Last week, Louise Glück won the Nobel Prize for Literature. I remember reading the news, my hands covered in dust as I packed up my abandoned office, and a warm glow of affection rushed through me. That surge of pride I get when artists I admire are recognised for their work. The home team done good. The Nobel Prize is the latest of well deserved accolades. She’s also won the Pulitzer Prize, and she became the US Poet Laureate in 2003.
Louise Glück is an astonishing poet. She weaves the personal and the mythic in ways that are vivid and revelatory. Reading her sometimes leaves me stunned, a bird flying into a window.
I first came across her a few years back. I was researching underworld stories, descent myths of women journeying, taken into the dark. I was reading Averno, a collection where she explores and retells the myth of Persephone, the Greek story that’s the foundation of the Eleusian Mysteries. It’s a popular subject for art and poetry, a myth that’s been retold and retold. One that I know well, that I keep coming back to again and again. And yet I was floored.
Averno looks at mothers and daughters, consent, complicity, power, winding between perspectives. She makes them real, with lines that are precise, sharp and stunning.
Persephone is having sex in hell.
Unlike the rest of us, she doesn’t know
what winter is, only that
she is what causes it.
She is lying in the bed of Hades.
What is in her mind?
Is she afraid? Has something
blotted out the idea
She does know the earth
is run by mothers, this much
is certain. She also knows
she is not what is called
a girl any longer. Regarding
incarceration, she believes
she has been a prisoner since she has been a daughter.
The last line that closes the poem is one of my favourites in poetry. You can read the full text here.
In A Myth Of Devotion, Hades is creating a world for the young woman he has captured, who has captured him, with all the echoes of death and the maiden, dread and desire. What life is there in the underworld? What love is there in the darkness?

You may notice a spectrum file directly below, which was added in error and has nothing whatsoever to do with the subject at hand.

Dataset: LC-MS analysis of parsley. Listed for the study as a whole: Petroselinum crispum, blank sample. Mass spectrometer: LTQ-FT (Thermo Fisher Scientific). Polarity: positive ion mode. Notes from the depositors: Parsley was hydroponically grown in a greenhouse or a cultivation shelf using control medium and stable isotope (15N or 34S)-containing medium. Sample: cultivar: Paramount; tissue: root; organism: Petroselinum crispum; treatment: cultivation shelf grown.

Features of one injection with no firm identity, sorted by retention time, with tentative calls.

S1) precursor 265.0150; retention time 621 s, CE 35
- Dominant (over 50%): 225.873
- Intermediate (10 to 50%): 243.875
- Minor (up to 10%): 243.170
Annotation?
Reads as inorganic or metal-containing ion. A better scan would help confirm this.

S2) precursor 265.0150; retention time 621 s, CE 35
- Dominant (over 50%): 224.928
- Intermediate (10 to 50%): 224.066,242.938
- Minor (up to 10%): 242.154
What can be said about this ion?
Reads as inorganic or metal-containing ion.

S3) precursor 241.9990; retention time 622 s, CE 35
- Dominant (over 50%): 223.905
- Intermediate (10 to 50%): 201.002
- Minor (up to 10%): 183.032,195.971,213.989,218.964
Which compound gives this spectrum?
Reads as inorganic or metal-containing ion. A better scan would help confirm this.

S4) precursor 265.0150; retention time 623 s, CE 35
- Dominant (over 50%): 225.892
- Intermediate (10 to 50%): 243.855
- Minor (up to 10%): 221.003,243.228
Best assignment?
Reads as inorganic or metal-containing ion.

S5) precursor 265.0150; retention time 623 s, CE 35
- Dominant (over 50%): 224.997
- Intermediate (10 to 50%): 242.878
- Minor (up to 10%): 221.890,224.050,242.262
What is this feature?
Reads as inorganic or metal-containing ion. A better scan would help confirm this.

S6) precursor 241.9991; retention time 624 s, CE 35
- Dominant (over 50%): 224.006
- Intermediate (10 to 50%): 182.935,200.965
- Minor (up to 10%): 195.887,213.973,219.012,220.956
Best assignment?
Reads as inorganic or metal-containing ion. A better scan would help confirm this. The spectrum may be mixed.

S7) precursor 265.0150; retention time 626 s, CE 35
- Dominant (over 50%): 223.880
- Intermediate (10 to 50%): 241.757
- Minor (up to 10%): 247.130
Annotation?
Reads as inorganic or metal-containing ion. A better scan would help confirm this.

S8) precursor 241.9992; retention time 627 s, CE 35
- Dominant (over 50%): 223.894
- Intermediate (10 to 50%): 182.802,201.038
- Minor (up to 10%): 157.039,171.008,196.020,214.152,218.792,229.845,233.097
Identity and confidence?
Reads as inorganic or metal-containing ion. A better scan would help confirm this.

He waited many years,
building a world, watching
Persephone in the meadow.
Persephone, a smeller, a taster.
If you have one appetite, he thought,
you have them all.
Doesn’t everyone want to feel in the night
the beloved body, compass, polestar,
to hear the quiet breathing that says
I am alive, that means also
you are alive, because you hear me,
you are here with me. And when one turns,
the other turns—
Glück’s work is often unsettling and uncomfortable, because she turns towards uncertainty. To ambiguity. There’s no neat morality plays here. Her poems gleam with awe and wonder, with struggle and survival. They tend to be longer form. She asks your attention as a reader, and if you’re willing to give it, the images and emotion she paints pour into you and can leave you changed.
The Wild Iris, one of her best known poems comes with a story that’s comforting as a writer. Glück had been suffering from writer’s block. She hadn’t written a line for two years, but the image, “At the end of my suffering, there was a door” had been with her for years. There was an ending to that fallow period. She sat down and wrote the poems that made up the book in five weeks. It went on to win the Pulitzer prize.
I have her full works from 1962 – 2012 sat in front of me. I’ve been leafing through them this week, reminded of how much she is a poet for our times. A well deserving winner. I want to offer Witchgrass to close, which surges to a crescendo of defiance and affirmation. A reminder of claiming your place in the world.
comes into the world unwelcome
calling disorder, disorder—
If you hate me so much
don’t bother to give me
a name: do you need
one more slur
in your language, another
way to blame
one tribe for everything—
as we both know,
if you worship
one god, you only need
I’m not the enemy.
Only a ruse to ignore
what you see happening
right here in this bed,
a little paradigm
of failure. One of your precious flowers
dies here almost every day
and you can’t rest until
you attack the cause, meaning
whatever is left, whatever
happens to be sturdier
than your personal passion—
It was not meant
to last forever in the real world.
But why admit that, when you can go on
doing what you always do,
mourning and laying blame,
always the two together.
I don’t need your praise
to survive. I was here first,
before you were here, before
you ever planted a garden.
And I’ll be here when only the sun and moon
are left, and the sea, and the wide field.
I will constitute the field.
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